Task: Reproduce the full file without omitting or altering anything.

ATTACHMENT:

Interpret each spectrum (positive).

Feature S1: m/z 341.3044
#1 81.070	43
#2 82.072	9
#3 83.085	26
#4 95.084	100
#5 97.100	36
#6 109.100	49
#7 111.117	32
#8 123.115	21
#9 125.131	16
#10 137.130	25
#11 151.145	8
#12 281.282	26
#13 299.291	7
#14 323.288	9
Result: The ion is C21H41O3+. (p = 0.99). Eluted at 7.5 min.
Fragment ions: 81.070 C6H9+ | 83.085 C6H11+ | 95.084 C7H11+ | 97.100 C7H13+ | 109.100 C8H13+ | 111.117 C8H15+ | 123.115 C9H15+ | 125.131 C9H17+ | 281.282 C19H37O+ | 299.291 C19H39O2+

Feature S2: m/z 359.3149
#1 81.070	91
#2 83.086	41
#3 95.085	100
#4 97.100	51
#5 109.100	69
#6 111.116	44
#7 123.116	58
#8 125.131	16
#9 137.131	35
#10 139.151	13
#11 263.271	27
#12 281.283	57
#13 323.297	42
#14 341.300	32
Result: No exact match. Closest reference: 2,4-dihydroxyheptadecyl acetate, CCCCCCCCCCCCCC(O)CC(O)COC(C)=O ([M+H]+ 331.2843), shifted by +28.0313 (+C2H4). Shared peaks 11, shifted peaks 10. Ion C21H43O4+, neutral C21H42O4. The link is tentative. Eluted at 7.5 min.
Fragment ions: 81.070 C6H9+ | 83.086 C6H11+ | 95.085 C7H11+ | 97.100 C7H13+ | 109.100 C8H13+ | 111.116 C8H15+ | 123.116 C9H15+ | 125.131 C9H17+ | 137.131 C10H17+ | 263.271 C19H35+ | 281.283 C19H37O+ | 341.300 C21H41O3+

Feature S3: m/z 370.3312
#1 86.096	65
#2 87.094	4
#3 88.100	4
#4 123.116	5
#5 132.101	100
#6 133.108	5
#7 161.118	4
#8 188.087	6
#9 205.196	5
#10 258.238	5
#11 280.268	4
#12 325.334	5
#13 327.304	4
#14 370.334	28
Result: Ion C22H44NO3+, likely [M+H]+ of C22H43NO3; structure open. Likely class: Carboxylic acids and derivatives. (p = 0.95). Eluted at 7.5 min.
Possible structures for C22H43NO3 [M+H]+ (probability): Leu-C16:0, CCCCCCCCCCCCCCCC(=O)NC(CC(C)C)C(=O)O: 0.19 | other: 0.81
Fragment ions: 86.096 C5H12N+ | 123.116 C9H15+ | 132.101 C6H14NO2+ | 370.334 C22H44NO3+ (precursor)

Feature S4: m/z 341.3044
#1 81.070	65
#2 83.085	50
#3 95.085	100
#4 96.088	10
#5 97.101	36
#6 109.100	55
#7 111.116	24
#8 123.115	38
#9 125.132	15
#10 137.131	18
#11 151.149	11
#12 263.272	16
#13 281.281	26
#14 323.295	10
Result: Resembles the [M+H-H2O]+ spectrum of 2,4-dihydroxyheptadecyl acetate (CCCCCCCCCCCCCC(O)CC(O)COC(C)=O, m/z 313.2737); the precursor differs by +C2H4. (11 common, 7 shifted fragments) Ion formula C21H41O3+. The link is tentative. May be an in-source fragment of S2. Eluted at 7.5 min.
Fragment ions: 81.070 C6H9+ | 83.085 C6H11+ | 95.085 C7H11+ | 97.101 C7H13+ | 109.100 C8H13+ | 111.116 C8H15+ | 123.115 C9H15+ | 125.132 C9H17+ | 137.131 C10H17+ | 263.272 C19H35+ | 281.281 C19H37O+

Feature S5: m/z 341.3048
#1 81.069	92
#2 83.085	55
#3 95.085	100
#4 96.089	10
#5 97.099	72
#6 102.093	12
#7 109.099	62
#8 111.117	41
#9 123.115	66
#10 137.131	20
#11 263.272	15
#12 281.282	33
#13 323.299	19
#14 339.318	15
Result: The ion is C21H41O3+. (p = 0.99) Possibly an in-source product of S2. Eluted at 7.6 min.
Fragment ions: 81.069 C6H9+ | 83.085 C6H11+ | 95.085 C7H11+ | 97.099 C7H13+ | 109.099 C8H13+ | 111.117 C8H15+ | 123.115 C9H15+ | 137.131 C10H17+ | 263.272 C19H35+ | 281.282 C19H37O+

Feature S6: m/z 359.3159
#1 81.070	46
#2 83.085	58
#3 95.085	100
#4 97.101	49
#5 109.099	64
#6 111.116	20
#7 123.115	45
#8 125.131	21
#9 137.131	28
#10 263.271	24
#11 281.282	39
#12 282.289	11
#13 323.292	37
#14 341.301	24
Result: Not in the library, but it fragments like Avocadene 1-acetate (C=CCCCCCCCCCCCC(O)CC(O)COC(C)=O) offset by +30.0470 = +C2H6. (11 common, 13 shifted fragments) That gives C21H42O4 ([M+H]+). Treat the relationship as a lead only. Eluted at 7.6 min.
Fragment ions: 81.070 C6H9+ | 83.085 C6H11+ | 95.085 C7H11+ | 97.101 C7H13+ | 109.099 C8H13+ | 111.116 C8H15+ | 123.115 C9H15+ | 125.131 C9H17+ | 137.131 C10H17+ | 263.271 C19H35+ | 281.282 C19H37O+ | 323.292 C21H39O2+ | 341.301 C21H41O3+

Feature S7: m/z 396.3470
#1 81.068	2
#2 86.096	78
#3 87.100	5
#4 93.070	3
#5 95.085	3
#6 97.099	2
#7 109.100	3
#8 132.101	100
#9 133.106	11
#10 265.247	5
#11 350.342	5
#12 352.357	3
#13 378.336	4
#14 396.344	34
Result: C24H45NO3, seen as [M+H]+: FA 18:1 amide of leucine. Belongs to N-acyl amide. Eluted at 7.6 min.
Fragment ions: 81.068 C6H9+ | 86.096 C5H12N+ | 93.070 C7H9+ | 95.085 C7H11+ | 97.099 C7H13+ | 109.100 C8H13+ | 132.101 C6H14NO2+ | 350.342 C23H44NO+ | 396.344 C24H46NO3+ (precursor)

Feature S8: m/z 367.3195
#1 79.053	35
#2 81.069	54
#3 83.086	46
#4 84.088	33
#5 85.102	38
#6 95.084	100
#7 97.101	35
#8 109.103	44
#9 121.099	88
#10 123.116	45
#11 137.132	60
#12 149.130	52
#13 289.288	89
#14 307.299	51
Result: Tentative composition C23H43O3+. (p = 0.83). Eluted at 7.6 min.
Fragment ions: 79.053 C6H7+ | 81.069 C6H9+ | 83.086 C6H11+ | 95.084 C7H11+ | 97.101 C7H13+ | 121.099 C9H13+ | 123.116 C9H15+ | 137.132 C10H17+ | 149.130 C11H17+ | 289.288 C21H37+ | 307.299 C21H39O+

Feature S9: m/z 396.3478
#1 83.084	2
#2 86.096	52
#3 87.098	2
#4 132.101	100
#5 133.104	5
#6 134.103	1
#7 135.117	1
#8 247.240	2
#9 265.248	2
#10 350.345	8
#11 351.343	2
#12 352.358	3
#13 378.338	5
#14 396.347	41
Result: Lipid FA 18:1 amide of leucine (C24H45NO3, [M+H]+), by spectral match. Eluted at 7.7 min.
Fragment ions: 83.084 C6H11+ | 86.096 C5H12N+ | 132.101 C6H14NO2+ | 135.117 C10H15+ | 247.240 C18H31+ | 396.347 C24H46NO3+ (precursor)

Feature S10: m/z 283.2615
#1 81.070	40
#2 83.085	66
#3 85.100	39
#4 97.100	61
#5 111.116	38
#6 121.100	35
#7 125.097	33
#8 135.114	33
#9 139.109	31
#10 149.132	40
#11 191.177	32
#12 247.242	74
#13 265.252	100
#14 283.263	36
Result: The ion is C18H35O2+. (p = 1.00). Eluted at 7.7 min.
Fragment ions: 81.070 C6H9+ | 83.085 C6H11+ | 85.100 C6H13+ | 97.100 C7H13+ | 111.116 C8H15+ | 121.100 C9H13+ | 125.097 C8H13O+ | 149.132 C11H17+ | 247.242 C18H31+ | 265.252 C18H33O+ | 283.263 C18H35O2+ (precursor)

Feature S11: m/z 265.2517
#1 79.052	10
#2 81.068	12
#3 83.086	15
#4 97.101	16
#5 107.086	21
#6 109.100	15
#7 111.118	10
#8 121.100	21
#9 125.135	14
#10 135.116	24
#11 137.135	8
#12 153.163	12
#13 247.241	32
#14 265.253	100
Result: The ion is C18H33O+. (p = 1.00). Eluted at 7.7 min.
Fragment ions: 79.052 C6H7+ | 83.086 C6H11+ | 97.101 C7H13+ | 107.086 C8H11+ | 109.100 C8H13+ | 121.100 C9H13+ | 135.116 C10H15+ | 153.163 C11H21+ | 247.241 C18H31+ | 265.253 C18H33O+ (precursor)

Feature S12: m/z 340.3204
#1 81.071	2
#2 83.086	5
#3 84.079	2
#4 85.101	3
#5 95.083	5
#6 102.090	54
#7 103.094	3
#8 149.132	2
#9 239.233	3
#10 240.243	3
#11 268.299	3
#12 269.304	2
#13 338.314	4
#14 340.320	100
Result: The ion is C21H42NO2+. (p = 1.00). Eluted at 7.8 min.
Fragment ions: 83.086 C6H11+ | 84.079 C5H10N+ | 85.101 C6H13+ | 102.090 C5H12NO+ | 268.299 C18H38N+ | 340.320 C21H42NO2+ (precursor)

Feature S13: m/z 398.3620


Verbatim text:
Interpret each spectrum (positive).

Feature S1: m/z 341.3044
#1 81.070	43
#2 82.072	9
#3 83.085	26
#4 95.084	100
#5 97.100	36
#6 109.100	49
#7 111.117	32
#8 123.115	21
#9 125.131	16
#10 137.130	25
#11 151.145	8
#12 281.282	26
#13 299.291	7
#14 323.288	9
Result: The ion is C21H41O3+. (p = 0.99). Eluted at 7.5 min.
Fragment ions: 81.070 C6H9+ | 83.085 C6H11+ | 95.084 C7H11+ | 97.100 C7H13+ | 109.100 C8H13+ | 111.117 C8H15+ | 123.115 C9H15+ | 125.131 C9H17+ | 281.282 C19H37O+ | 299.291 C19H39O2+

Feature S2: m/z 359.3149
#1 81.070	91
#2 83.086	41
#3 95.085	100
#4 97.100	51
#5 109.100	69
#6 111.116	44
#7 123.116	58
#8 125.131	16
#9 137.131	35
#10 139.151	13
#11 263.271	27
#12 281.283	57
#13 323.297	42
#14 341.300	32
Result: No exact match. Closest reference: 2,4-dihydroxyheptadecyl acetate, CCCCCCCCCCCCCC(O)CC(O)COC(C)=O ([M+H]+ 331.2843), shifted by +28.0313 (+C2H4). Shared peaks 11, shifted peaks 10. Ion C21H43O4+, neutral C21H42O4. The link is tentative. Eluted at 7.5 min.
Fragment ions: 81.070 C6H9+ | 83.086 C6H11+ | 95.085 C7H11+ | 97.100 C7H13+ | 109.100 C8H13+ | 111.116 C8H15+ | 123.116 C9H15+ | 125.131 C9H17+ | 137.131 C10H17+ | 263.271 C19H35+ | 281.283 C19H37O+ | 341.300 C21H41O3+

Feature S3: m/z 370.3312
#1 86.096	65
#2 87.094	4
#3 88.100	4
#4 123.116	5
#5 132.101	100
#6 133.108	5
#7 161.118	4
#8 188.087	6
#9 205.196	5
#10 258.238	5
#11 280.268	4
#12 325.334	5
#13 327.304	4
#14 370.334	28
Result: Ion C22H44NO3+, likely [M+H]+ of C22H43NO3; structure open. Likely class: Carboxylic acids and derivatives. (p = 0.95). Eluted at 7.5 min.
Possible structures for C22H43NO3 [M+H]+ (probability): Leu-C16:0, CCCCCCCCCCCCCCCC(=O)NC(CC(C)C)C(=O)O: 0.19 | other: 0.81
Fragment ions: 86.096 C5H12N+ | 123.116 C9H15+ | 132.101 C6H14NO2+ | 370.334 C22H44NO3+ (precursor)

Feature S4: m/z 341.3044
#1 81.070	65
#2 83.085	50
#3 95.085	100
#4 96.088	10
#5 97.101	36
#6 109.100	55
#7 111.116	24
#8 123.115	38
#9 125.132	15
#10 137.131	18
#11 151.149	11
#12 263.272	16
#13 281.281	26
#14 323.295	10
Result: Resembles the [M+H-H2O]+ spectrum of 2,4-dihydroxyheptadecyl acetate (CCCCCCCCCCCCCC(O)CC(O)COC(C)=O, m/z 313.2737); the precursor differs by +C2H4. (11 common, 7 shifted fragments) Ion formula C21H41O3+. The link is tentative. May be an in-source fragment of S2. Eluted at 7.5 min.
Fragment ions: 81.070 C6H9+ | 83.085 C6H11+ | 95.085 C7H11+ | 97.101 C7H13+ | 109.100 C8H13+ | 111.116 C8H15+ | 123.115 C9H15+ | 125.132 C9H17+ | 137.131 C10H17+ | 263.272 C19H35+ | 281.281 C19H37O+

Feature S5: m/z 341.3048
#1 81.069	92
#2 83.085	55
#3 95.085	100
#4 96.089	10
#5 97.099	72
#6 102.093	12
#7 109.099	62
#8 111.117	41
#9 123.115	66
#10 137.131	20
#11 263.272	15
#12 281.282	33
#13 323.299	19
#14 339.318	15
Result: The ion is C21H41O3+. (p = 0.99) Possibly an in-source product of S2. Eluted at 7.6 min.
Fragment ions: 81.069 C6H9+ | 83.085 C6H11+ | 95.085 C7H11+ | 97.099 C7H13+ | 109.099 C8H13+ | 111.117 C8H15+ | 123.115 C9H15+ | 137.131 C10H17+ | 263.272 C19H35+ | 281.282 C19H37O+

Feature S6: m/z 359.3159
#1 81.070	46
#2 83.085	58
#3 95.085	100
#4 97.101	49
#5 109.099	64
#6 111.116	20
#7 123.115	45
#8 125.131	21
#9 137.131	28
#10 263.271	24
#11 281.282	39
#12 282.289	11
#13 323.292	37
#14 341.301	24
Result: Not in the library, but it fragments like Avocadene 1-acetate (C=CCCCCCCCCCCCC(O)CC(O)COC(C)=O) offset by +30.0470 = +C2H6. (11 common, 13 shifted fragments) That gives C21H42O4 ([M+H]+). Treat the relationship as a lead only. Eluted at 7.6 min.
Fragment ions: 81.070 C6H9+ | 83.085 C6H11+ | 95.085 C7H11+ | 97.101 C7H13+ | 109.099 C8H13+ | 111.116 C8H15+ | 123.115 C9H15+ | 125.131 C9H17+ | 137.131 C10H17+ | 263.271 C19H35+ | 281.282 C19H37O+ | 323.292 C21H39O2+ | 341.301 C21H41O3+

Feature S7: m/z 396.3470
#1 81.068	2
#2 86.096	78
#3 87.100	5
#4 93.070	3
#5 95.085	3
#6 97.099	2
#7 109.100	3
#8 132.101	100
#9 133.106	11
#10 265.247	5
#11 350.342	5
#12 352.357	3
#13 378.336	4
#14 396.344	34
Result: C24H45NO3, seen as [M+H]+: FA 18:1 amide of leucine. Belongs to N-acyl amide. Eluted at 7.6 min.
Fragment ions: 81.068 C6H9+ | 86.096 C5H12N+ | 93.070 C7H9+ | 95.085 C7H11+ | 97.099 C7H13+ | 109.100 C8H13+ | 132.101 C6H14NO2+ | 350.342 C23H44NO+ | 396.344 C24H46NO3+ (precursor)

Feature S8: m/z 367.3195
#1 79.053	35
#2 81.069	54
#3 83.086	46
#4 84.088	33
#5 85.102	38
#6 95.084	100
#7 97.101	35
#8 109.103	44
#9 121.099	88
#10 123.116	45
#11 137.132	60
#12 149.130	52
#13 289.288	89
#14 307.299	51
Result: Tentative composition C23H43O3+. (p = 0.83). Eluted at 7.6 min.
Fragment ions: 79.053 C6H7+ | 81.069 C6H9+ | 83.086 C6H11+ | 95.084 C7H11+ | 97.101 C7H13+ | 121.099 C9H13+ | 123.116 C9H15+ | 137.132 C10H17+ | 149.130 C11H17+ | 289.288 C21H37+ | 307.299 C21H39O+

Feature S9: m/z 396.3478
#1 83.084	2
#2 86.096	52
#3 87.098	2
#4 132.101	100
#5 133.104	5
#6 134.103	1
#7 135.117	1
#8 247.240	2
#9 265.248	2
#10 350.345	8
#11 351.343	2
#12 352.358	3
#13 378.338	5
#14 396.347	41
Result: Lipid FA 18:1 amide of leucine (C24H45NO3, [M+H]+), by spectral match. Eluted at 7.7 min.
Fragment ions: 83.084 C6H11+ | 86.096 C5H12N+ | 132.101 C6H14NO2+ | 135.117 C10H15+ | 247.240 C18H31+ | 396.347 C24H46NO3+ (precursor)

Feature S10: m/z 283.2615
#1 81.070	40
#2 83.085	66
#3 85.100	39
#4 97.100	61
#5 111.116	38
#6 121.100	35
#7 125.097	33
#8 135.114	33
#9 139.109	31
#10 149.132	40
#11 191.177	32
#12 247.242	74
#13 265.252	100
#14 283.263	36
Result: The ion is C18H35O2+. (p = 1.00). Eluted at 7.7 min.
Fragment ions: 81.070 C6H9+ | 83.085 C6H11+ | 85.100 C6H13+ | 97.100 C7H13+ | 111.116 C8H15+ | 121.100 C9H13+ | 125.097 C8H13O+ | 149.132 C11H17+ | 247.242 C18H31+ | 265.252 C18H33O+ | 283.263 C18H35O2+ (precursor)

Feature S11: m/z 265.2517
#1 79.052	10
#2 81.068	12
#3 83.086	15
#4 97.101	16
#5 107.086	21
#6 109.100	15
#7 111.118	10
#8 121.100	21
#9 125.135	14
#10 135.116	24
#11 137.135	8
#12 153.163	12
#13 247.241	32
#14 265.253	100
Result: The ion is C18H33O+. (p = 1.00). Eluted at 7.7 min.
Fragment ions: 79.052 C6H7+ | 83.086 C6H11+ | 97.101 C7H13+ | 107.086 C8H11+ | 109.100 C8H13+ | 121.100 C9H13+ | 135.116 C10H15+ | 153.163 C11H21+ | 247.241 C18H31+ | 265.253 C18H33O+ (precursor)

Feature S12: m/z 340.3204
#1 81.071	2
#2 83.086	5
#3 84.079	2
#4 85.101	3
#5 95.083	5
#6 102.090	54
#7 103.094	3
#8 149.132	2
#9 239.233	3
#10 240.243	3
#11 268.299	3
#12 269.304	2
#13 338.314	4
#14 340.320	100
Result: The ion is C21H42NO2+. (p = 1.00). Eluted at 7.8 min.
Fragment ions: 83.086 C6H11+ | 84.079 C5H10N+ | 85.101 C6H13+ | 102.090 C5H12NO+ | 268.299 C18H38N+ | 340.320 C21H42NO2+ (precursor)

Feature S13: m/z 398.3620